A Quick Whey Protein Buyer’s Guide

For the vast majority of consumers, dairy-based proteins taste the best. By far.

Whey Protein

We’ve been reviewing whey protein for a long time, and have a few general buying tips before just grabbing one. It depends on lactose sensitivity!

The alternatives (such as vegetable-based pea + rice protein blends) are improving, but let’s be real: if you want a real-deal shake, it’s gotta be milk-based — whether that’s whey, casein, or a mixture of both.

With that said, stamped, and officially agreed-upon, there are a few paths to consider.

Which Whey? Choosing a dairy-based protein powder

When discussing these dairy-derived powders, we have a few general rules of thumb – and it comes to lactose sensitivity.

Below, consider what would happen to you if you chugged a big 8oz glass of 2% milk (homogenized and pasteurized).

In general, this guide will get you towards the proper category:

  • No problems with milk?

    If you can handle that milk without a single problem, then you’re in luck – you can literally choose any whey, casein, or milk protein product you want. Find what fits your flavor, cost, and macronutrient profile.

    Some suggestions:

    Classic Whey Review

    Yes, this happened on our YouTube channel!

    In this case, literally all kinds of options exist, but if you’re still trying to keep the macros clean, we go with NutraBio Classic Whey (that seasonal pumpkin pie!!) which has WPC-80 – a whey protein concentrate with 80% protein by weight. Blackstone Labs 3-Whey is a blend with similar stats.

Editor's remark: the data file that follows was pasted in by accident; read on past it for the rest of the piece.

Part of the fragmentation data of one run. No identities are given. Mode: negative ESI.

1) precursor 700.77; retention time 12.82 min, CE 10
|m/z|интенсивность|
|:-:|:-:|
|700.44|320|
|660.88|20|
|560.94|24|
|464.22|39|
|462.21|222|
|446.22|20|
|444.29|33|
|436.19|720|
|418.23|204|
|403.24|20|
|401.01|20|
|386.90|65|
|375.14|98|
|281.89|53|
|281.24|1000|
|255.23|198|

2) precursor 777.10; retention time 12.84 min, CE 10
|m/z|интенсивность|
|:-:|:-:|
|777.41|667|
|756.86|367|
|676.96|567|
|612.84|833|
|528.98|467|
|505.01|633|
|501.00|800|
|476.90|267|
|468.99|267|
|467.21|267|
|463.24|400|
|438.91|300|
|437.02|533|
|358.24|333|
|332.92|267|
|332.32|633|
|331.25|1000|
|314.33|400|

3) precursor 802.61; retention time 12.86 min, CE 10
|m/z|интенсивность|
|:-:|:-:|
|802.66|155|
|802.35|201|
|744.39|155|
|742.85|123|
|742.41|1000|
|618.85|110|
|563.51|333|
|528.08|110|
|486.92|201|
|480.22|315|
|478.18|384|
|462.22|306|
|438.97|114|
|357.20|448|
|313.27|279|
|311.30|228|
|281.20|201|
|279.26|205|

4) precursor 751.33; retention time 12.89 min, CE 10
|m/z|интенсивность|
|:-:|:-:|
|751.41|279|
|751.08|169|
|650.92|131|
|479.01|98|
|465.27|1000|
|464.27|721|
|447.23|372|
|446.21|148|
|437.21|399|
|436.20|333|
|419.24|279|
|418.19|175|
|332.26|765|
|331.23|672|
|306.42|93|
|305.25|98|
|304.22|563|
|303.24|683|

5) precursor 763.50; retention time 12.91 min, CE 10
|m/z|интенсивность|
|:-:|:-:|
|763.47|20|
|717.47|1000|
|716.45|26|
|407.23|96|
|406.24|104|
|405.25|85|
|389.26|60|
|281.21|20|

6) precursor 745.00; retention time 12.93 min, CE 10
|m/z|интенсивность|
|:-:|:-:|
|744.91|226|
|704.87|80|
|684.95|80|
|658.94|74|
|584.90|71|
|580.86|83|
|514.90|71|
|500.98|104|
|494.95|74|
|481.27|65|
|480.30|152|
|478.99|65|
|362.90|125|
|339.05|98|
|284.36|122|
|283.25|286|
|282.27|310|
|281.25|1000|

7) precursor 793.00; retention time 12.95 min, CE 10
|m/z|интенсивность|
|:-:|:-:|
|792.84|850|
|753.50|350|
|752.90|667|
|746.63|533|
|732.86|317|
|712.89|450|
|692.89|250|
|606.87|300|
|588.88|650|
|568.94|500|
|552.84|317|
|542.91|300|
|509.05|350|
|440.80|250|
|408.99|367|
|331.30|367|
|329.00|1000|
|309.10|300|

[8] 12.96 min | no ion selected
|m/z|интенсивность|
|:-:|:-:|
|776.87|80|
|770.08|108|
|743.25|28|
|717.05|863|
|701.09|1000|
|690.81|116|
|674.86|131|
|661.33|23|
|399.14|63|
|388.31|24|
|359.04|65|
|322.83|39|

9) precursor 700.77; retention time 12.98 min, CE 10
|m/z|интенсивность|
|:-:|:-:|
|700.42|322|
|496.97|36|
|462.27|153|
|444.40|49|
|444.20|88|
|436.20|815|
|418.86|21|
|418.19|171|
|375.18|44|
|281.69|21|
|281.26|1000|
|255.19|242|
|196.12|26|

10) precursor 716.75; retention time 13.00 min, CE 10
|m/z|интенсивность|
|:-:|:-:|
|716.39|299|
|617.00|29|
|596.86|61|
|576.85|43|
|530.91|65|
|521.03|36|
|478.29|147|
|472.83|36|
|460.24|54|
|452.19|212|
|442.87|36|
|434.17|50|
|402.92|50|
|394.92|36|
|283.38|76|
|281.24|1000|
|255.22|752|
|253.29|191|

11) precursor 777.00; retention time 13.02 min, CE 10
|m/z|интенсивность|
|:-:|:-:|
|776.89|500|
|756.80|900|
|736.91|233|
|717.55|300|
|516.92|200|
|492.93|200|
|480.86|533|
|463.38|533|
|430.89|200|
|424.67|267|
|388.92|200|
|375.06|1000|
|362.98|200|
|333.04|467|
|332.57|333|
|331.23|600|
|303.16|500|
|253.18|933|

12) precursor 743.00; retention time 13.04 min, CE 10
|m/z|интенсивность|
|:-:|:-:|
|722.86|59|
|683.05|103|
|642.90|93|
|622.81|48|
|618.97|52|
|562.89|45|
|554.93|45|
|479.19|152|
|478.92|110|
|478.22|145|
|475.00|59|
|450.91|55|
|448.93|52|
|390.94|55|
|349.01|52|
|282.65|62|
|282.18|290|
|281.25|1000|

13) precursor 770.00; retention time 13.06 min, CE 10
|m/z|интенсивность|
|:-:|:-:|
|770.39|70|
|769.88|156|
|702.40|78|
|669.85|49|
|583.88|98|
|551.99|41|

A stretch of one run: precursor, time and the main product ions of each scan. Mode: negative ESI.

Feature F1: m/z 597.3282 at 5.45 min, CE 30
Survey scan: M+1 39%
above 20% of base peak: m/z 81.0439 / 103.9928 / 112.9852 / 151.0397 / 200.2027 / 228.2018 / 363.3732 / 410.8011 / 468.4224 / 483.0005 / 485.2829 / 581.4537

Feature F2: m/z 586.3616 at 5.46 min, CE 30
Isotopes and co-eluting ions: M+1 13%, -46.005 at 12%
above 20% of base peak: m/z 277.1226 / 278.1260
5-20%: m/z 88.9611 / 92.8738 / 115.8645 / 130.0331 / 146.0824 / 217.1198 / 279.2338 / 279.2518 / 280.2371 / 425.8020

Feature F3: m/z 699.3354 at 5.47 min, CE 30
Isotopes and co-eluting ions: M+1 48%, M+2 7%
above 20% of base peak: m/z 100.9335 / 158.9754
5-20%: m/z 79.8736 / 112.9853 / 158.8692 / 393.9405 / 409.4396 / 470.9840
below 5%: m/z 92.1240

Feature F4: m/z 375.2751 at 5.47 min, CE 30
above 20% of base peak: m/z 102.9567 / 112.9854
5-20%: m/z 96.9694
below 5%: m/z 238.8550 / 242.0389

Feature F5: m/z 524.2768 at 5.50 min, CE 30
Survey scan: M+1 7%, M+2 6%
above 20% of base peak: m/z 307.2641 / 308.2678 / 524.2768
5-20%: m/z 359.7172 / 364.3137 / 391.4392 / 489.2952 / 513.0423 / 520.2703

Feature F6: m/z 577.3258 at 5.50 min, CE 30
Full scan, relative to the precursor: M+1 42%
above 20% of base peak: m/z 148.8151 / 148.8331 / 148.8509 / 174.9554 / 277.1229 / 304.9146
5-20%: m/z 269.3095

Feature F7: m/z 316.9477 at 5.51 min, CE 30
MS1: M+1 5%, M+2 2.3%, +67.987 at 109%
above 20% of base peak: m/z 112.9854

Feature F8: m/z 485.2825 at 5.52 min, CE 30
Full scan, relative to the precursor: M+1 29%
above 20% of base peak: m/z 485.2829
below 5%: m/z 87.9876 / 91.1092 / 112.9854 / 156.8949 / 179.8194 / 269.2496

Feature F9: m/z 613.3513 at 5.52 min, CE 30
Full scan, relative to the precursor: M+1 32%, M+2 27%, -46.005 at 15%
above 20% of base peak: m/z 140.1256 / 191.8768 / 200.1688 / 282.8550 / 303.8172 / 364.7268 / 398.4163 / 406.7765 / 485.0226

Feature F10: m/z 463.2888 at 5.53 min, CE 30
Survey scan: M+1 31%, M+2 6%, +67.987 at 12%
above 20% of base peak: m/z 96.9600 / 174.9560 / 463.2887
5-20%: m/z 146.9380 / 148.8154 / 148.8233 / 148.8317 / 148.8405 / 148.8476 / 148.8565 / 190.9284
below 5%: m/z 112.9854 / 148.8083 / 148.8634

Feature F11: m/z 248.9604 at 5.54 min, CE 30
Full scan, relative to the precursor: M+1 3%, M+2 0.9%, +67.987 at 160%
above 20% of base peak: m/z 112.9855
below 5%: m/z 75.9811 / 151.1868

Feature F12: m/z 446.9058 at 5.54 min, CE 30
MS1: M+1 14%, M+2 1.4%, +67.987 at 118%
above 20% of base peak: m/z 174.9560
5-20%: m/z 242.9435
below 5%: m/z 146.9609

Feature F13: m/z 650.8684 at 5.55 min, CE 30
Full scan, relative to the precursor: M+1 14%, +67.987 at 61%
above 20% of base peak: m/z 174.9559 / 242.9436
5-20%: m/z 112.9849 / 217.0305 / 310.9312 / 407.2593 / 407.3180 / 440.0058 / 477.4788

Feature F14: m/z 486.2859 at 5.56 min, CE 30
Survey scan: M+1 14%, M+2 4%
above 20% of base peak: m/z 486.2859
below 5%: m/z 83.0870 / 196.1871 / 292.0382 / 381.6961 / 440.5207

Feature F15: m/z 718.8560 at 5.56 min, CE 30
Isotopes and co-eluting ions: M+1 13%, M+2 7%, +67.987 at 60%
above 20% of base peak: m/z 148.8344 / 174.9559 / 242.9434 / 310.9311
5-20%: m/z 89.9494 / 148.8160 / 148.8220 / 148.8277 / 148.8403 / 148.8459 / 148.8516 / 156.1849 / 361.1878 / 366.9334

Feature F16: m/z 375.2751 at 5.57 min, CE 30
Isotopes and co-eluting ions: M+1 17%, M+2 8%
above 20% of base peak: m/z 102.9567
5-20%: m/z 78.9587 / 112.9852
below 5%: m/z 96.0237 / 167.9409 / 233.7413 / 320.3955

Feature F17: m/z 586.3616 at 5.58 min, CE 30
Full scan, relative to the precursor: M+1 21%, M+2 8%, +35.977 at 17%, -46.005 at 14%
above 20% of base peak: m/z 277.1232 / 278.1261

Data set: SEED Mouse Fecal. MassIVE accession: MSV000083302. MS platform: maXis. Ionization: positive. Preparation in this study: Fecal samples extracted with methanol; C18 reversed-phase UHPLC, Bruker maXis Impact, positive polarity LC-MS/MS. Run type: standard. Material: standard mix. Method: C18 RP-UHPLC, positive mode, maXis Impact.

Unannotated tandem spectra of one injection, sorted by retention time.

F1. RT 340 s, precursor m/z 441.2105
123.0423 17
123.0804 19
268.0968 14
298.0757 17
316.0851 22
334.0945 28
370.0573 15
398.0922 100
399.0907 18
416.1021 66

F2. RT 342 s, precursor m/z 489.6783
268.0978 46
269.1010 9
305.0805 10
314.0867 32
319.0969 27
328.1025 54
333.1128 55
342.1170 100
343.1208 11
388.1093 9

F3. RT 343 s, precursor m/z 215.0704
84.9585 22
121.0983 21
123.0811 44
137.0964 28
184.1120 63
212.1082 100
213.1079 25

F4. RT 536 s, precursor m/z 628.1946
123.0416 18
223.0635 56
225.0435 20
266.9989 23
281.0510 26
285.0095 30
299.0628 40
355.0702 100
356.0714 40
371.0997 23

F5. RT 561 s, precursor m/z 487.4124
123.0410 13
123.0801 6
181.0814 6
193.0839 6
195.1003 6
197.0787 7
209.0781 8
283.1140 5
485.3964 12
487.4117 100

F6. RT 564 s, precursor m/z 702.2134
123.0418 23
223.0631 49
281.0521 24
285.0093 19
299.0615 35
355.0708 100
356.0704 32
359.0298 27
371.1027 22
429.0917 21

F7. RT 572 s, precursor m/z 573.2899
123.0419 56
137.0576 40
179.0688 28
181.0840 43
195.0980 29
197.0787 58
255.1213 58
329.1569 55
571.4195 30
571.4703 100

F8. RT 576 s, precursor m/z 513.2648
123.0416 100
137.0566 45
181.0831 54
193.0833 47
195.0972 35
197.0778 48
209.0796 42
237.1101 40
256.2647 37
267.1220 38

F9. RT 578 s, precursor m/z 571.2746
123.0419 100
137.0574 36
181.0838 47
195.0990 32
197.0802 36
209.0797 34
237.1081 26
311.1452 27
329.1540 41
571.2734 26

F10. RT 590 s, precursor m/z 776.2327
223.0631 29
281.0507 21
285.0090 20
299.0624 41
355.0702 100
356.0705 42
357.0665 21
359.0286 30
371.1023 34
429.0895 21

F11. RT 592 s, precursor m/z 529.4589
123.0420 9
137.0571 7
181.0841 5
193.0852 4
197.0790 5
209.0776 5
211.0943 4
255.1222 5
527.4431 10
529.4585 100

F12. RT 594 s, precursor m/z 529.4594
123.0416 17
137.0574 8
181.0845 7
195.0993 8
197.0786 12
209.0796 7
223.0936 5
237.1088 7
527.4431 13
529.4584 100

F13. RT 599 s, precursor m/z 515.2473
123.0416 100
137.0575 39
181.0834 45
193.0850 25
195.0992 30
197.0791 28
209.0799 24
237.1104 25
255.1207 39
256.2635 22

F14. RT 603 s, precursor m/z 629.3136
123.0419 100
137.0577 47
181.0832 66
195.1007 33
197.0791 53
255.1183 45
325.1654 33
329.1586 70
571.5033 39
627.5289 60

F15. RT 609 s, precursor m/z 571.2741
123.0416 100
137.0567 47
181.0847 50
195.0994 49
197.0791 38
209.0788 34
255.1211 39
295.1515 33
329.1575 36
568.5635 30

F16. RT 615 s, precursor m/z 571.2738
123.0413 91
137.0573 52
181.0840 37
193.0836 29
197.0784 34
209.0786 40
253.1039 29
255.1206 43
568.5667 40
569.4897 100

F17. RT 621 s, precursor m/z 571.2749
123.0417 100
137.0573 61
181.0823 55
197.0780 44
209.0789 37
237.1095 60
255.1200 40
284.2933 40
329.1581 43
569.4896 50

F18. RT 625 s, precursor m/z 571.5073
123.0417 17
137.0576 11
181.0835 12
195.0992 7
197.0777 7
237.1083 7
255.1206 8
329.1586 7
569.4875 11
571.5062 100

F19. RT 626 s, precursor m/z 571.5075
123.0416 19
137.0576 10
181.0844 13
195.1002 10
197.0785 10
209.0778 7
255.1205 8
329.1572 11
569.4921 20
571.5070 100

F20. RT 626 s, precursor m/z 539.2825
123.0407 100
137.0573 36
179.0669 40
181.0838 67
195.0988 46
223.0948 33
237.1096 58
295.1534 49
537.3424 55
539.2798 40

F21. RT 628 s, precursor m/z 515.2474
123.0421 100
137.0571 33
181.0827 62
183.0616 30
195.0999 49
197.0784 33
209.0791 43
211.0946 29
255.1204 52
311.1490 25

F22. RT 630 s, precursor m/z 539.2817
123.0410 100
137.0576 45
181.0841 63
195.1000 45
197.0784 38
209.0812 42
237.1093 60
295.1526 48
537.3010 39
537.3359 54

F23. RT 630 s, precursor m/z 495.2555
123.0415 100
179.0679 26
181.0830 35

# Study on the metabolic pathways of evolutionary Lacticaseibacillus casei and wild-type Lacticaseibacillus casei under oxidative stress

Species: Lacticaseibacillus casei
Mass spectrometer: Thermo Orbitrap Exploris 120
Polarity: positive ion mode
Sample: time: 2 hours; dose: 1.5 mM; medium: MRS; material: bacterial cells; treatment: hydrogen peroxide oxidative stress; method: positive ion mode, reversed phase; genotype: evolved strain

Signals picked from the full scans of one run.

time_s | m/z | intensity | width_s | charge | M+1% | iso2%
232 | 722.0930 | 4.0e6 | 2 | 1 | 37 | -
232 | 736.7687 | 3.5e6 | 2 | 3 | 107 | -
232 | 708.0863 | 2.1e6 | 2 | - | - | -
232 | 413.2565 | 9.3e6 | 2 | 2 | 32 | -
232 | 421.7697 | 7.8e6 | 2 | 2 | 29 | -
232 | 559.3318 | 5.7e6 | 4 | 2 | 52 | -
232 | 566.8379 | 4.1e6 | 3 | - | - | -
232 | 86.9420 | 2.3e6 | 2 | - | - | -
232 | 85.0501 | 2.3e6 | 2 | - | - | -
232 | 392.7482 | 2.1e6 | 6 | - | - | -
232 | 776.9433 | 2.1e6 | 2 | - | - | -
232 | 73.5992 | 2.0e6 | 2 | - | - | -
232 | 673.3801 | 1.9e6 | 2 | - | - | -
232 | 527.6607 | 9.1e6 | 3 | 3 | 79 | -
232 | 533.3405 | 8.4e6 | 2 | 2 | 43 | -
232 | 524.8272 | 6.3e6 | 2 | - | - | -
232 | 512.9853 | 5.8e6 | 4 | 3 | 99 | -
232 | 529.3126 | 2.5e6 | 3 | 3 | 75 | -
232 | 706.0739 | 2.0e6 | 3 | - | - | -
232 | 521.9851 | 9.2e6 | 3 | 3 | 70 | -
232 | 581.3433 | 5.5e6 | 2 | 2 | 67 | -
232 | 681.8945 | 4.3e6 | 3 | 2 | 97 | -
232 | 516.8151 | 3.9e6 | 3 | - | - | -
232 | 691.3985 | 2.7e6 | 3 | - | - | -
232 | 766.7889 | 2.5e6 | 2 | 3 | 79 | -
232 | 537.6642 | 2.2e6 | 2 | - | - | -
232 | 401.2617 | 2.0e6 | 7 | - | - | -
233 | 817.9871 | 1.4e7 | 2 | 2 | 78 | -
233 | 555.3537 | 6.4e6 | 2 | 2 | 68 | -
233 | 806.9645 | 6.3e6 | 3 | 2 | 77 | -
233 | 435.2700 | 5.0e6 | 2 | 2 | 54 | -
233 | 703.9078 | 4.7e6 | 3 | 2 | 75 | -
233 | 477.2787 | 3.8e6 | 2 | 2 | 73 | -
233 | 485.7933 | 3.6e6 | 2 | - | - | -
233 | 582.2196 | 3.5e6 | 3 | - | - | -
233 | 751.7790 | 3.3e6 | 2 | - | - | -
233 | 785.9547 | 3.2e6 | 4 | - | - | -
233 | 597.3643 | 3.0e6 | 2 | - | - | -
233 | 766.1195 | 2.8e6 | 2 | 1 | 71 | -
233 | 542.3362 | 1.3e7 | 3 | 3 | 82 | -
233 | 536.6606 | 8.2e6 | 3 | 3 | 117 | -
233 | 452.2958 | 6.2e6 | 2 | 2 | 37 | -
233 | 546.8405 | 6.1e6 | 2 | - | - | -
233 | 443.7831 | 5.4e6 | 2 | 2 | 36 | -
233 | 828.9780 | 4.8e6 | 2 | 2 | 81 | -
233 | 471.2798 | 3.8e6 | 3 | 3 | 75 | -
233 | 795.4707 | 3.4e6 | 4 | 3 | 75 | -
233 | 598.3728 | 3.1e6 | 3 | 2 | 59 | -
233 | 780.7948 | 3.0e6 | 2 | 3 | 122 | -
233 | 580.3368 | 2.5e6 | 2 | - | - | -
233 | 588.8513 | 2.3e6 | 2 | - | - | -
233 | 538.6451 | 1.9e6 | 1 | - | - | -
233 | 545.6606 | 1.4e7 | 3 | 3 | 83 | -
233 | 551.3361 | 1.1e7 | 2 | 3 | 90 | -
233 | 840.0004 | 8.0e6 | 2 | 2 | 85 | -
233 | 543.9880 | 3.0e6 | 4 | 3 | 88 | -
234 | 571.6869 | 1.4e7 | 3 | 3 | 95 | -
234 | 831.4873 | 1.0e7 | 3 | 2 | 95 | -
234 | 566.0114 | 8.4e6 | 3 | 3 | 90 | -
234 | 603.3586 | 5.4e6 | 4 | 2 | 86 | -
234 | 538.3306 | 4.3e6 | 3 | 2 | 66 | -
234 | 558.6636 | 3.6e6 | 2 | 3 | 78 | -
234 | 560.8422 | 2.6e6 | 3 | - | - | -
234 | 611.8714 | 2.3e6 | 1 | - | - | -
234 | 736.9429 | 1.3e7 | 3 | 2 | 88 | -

If you want ‘dirty’ macros there’s an infinite number of choices, but right now we’re on the Merica Labz Patriot’s Whey train, as it literally has huge pieces of cereal inside! Some people like MTS Whey too – despite their Marc Lobliner CEO guy being a bit of a loon, their mint chocolate chip and peanut butter cookies & cream are to die for!

  • Some problems with milk?

    Sparta Nutrition Spartan Whey Highlights

    This product is basically exactly how we would have formulated a protein powder.

    If that milk might give you a little bit of gas on occasion, but nothing bad, then let’s consider you “lactose sensitive”.

    For you, it’s best to choose a product with whey protein isolate or milk protein isolate first on the label. This typically means it’s the most predominant form of protein in the tub (or tied for most), and those isolates have had the milk sugars (lactose!) and fats filtered — or isolated — out.

    Some suggestions:

    This is where proteins such as Optimum Nutrition 100% Whey took the market by storm way back in the day, but have more recently been hunted down by Sparta Nutrition Spartan Whey and RedCon1 Ration, as flavor systems have improved over what ON originally brought.

    Consider one with lactase added

    Lactase is the enzyme that breaks down lactose. People who are lactose sensitive likely don’t make enough of it.

    Redcon1 Ration Review

    The PricePlow boys review RedCon1 Ration, the new cost-effective whey protein powder. One of the best chocolate whey proteins around!

    Knowing this, there are two ideas to help you out:

    1. Look for a protein powder with added lactase in the “other ingredients” section. If it’s part of a total “digestive enzyme blend” with other ingredients, all the better, but for our purposes, lactase is what we’re primarily looking for.

    2. Add your own lactase! You can find some on our lactase page – it typically comes in the form of pills or drops. The drops are preferred since you can really dial down the perfect dose.

    What about casein?

    Casein proteins often seem to fit into this area too. Casein does have lactose though! Our favorite casein is Kaged Muscle Kasein and NutraBio Muscle Matrix (part whey isolate, part casein).